Continuing discussion of Chester and Timmis Total Church: a radical reshaping around gospel and community
Chapter 5 is on Church Planting
This is another good chapter.
The authors begin this chapter by arguing that church planting is where mission and community intersect and represents the core missionary activity of the church.
Since we are in a missionary situation all we do must be missionary – and engaging in church planting is the best way to keep in missionary mode. Mission is to be done by a community of believers in their local context.
They quote Lesslie Newbigin here on how the local authentic believing community is a powerful hermeneutic of the gospel. It is not through evangelistic campaigns, programmes or techniques that mission will advance, but through local communities of Christians in which ‘the reality of the new creation is present, known and experienced.’
NT models of church planting are described by the authors as pointing to the sorts of ideas that inform the missional practice in The Crowded House:
– Networks of reproducing communities
– Meeting in homes, not purpose built buildings or with big budgets
– Small communities facilitating discipleship and pastoral care, not one big group
– A simplicity that protects against a maintenance mentality
– A style that is participatory and inclusive
– A strategy of reproduction by regular division
– Keeping a ‘first generation’ freshness by ongoing low cost church planting
– Where church planting is part and parcel of normal church life
I like a lot of this. I’m part of a church plant and it does give a whole new dimension to church compared to being part of a well-established church. It does give a great sense of community and of shared mission. It does foster a high level of participation and involvement. It is enjoyable – it’s hard to get people to go home after our meetings on Sundays!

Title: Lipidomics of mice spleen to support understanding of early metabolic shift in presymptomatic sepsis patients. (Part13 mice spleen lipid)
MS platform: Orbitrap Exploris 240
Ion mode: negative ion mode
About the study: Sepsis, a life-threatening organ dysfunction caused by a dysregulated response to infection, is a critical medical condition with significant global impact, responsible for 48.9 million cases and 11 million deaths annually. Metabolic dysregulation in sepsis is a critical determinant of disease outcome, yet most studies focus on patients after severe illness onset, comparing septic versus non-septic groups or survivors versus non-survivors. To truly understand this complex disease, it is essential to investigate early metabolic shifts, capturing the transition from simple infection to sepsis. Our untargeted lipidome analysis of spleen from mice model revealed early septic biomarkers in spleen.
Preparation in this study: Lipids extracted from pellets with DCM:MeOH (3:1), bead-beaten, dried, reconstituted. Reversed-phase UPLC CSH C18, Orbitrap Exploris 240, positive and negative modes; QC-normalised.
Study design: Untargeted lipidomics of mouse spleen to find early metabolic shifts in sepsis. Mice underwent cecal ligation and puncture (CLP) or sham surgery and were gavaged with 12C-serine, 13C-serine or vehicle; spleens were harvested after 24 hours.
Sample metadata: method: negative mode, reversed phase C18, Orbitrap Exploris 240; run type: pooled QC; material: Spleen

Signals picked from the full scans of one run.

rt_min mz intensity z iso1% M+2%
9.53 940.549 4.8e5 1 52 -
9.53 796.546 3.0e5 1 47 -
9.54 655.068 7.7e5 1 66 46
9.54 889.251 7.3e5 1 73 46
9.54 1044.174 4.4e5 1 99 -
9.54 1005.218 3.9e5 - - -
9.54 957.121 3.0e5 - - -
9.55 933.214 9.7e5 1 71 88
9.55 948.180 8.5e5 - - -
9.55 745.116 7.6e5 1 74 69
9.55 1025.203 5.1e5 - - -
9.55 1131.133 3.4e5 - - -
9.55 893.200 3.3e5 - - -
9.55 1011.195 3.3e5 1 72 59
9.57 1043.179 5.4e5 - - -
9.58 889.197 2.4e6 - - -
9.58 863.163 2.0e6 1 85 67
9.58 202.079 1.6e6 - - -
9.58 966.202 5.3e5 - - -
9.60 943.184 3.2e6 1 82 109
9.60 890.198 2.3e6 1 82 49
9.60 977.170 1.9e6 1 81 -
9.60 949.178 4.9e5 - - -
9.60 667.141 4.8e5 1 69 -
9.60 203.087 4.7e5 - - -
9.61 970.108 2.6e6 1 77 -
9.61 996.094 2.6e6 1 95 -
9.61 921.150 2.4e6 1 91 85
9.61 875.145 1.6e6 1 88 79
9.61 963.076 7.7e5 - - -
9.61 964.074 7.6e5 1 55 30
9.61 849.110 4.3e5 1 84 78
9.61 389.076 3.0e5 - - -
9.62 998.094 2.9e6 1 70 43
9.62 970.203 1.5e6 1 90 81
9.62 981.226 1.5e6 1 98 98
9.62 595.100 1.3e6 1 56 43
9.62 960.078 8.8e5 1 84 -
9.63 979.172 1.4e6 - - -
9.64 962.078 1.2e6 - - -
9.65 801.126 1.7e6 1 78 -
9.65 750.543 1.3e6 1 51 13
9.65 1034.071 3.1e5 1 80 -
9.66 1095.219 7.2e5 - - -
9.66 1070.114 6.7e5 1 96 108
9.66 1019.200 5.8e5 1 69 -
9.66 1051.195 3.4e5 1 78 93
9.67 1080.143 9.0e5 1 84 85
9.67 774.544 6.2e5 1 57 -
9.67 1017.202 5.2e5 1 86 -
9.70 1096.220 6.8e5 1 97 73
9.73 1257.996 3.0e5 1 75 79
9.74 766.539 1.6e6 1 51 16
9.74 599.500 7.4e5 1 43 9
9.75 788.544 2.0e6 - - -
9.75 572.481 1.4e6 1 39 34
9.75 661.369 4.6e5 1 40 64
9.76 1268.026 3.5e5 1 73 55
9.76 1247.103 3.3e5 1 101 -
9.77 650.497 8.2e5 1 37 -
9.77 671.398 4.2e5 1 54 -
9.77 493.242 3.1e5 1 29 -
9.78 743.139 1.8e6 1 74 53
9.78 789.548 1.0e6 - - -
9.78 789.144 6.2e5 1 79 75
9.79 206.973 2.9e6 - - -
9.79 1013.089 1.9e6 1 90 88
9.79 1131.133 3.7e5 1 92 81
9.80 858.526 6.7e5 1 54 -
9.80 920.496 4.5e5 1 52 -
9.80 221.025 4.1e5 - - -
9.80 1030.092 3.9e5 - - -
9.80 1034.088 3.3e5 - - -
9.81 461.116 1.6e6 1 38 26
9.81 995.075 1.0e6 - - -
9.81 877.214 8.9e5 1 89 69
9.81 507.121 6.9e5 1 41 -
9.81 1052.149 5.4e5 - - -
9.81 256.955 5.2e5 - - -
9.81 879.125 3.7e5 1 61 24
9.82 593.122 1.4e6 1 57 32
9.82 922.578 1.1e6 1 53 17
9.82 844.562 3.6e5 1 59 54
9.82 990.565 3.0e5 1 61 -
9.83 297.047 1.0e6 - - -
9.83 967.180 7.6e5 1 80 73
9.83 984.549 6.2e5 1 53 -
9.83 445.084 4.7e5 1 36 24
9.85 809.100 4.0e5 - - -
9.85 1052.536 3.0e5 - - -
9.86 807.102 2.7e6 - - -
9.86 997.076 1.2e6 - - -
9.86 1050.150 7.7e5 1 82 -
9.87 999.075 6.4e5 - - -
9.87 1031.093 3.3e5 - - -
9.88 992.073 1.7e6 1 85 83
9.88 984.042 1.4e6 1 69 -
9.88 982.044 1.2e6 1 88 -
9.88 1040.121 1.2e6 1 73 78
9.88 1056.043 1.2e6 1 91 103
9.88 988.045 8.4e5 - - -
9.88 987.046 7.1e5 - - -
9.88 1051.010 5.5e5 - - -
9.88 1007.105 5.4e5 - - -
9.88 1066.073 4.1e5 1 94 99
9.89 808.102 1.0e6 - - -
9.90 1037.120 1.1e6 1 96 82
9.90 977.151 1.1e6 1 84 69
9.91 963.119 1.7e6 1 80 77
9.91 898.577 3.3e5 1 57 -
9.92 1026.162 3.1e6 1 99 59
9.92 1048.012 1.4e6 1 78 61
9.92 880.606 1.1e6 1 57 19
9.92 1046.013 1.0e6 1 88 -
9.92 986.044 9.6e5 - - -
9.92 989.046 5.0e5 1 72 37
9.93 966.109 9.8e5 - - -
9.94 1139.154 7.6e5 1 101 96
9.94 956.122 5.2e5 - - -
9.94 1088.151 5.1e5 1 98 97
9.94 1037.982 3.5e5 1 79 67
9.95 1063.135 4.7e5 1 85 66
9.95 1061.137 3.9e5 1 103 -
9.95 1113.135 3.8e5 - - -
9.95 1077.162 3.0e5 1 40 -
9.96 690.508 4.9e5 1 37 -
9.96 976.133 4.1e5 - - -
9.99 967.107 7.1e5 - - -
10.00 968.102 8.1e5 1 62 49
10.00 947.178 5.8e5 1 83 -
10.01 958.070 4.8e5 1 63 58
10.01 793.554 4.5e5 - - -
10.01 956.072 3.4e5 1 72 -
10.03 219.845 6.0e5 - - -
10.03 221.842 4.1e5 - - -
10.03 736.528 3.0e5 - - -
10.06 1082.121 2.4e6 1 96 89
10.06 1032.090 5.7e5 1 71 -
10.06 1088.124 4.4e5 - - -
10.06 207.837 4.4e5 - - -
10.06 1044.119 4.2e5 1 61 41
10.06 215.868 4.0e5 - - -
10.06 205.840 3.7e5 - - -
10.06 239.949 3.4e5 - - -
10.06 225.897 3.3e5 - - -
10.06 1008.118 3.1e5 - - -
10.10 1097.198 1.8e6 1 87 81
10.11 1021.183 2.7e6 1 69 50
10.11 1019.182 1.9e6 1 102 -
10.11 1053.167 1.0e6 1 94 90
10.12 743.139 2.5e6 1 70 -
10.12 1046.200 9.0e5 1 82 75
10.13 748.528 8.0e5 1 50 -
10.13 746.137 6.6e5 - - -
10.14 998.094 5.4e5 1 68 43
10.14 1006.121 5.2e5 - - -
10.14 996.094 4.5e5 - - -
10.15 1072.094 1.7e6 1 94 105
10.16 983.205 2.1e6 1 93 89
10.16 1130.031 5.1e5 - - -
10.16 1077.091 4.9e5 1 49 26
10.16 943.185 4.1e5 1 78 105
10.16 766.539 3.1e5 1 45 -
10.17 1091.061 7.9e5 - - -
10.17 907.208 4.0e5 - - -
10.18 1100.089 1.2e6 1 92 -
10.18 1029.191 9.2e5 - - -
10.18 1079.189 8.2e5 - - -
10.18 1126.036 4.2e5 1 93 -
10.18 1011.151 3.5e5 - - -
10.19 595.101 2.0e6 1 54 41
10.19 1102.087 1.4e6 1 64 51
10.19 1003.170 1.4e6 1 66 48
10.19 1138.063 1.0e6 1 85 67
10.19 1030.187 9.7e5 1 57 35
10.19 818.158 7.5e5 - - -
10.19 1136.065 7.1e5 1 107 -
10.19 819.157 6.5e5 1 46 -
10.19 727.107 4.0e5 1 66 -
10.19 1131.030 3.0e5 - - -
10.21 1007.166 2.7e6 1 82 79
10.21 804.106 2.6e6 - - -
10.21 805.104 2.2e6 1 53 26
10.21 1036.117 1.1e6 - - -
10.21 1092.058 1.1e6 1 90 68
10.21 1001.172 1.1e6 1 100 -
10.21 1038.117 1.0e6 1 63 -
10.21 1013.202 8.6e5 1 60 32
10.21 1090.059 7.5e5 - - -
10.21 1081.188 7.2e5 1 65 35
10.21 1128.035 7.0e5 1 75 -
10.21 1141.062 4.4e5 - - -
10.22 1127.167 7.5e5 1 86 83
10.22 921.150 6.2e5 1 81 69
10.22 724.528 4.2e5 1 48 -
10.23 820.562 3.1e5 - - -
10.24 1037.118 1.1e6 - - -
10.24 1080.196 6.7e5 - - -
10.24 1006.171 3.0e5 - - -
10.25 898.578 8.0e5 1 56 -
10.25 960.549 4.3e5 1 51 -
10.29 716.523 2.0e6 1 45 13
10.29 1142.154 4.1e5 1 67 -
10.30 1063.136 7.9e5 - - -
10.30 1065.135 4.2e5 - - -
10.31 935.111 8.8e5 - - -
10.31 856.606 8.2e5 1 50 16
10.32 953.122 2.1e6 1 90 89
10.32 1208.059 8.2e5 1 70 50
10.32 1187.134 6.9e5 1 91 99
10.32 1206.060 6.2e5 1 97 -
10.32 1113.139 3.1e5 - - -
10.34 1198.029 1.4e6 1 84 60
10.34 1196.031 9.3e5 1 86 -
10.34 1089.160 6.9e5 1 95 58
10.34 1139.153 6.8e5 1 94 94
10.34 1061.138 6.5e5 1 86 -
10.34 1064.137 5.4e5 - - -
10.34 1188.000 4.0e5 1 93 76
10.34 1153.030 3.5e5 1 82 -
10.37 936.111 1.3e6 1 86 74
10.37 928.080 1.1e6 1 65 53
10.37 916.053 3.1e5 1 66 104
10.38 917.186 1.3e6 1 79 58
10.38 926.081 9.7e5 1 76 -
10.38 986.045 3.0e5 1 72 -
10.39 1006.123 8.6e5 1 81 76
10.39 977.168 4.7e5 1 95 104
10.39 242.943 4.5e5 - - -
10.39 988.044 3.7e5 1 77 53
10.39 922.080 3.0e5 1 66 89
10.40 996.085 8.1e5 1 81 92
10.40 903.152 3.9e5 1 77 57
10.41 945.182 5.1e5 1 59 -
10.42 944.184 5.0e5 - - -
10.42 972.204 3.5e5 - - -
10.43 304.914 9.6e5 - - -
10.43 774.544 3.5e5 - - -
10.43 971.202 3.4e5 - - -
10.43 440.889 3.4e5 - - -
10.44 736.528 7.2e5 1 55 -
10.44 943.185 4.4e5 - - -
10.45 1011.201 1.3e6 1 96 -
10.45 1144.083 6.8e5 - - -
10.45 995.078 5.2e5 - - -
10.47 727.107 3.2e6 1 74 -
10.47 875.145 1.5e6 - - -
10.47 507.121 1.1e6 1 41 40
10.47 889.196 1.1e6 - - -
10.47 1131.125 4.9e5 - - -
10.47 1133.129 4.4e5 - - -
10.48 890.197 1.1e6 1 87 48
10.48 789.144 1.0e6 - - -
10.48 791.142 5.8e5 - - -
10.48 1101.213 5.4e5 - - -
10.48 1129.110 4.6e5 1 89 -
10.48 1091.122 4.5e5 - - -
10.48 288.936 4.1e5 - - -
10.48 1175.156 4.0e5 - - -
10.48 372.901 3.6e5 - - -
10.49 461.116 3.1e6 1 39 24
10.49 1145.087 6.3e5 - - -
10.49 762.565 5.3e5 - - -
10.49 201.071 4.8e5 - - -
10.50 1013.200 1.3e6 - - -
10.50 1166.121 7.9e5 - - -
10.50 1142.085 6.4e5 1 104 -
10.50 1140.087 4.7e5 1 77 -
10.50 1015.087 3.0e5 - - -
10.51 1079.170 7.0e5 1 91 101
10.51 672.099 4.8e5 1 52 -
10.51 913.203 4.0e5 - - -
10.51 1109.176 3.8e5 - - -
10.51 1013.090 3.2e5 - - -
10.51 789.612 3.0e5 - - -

However, it also differs from Chester & Timmis’ model. We are part of a large denomination. It cost a lot to set up with a leader, evangelist, two homes and so is expensive, although we don’t have the cost of a church building since we meet in a secondary school.
In terms of reproducibility I think the model used with us is pretty high cost. This means few churches will be planted – so its not surprising that our church plant is one of the very few genuinely ‘fresh starts’ in the PCI in the last 100 years. IMHO what is needed is low cost, experimental and reproducable models of church planting something like what Chester and Timmis outline. These sorts of experiments need to be risked and not stifled in loads of bureaucracy.
What do you reckon, could such forms of new churches work within a bigger denomination?
What are the pros and cons of such networks of ‘low key’ house churches in an Irish context?
One things seems clear – as Christendom contracts and denominations decline, older models of institutional church are dying. The sorts of ideas Chester & Timmis are talking about will probably become more and more relevant.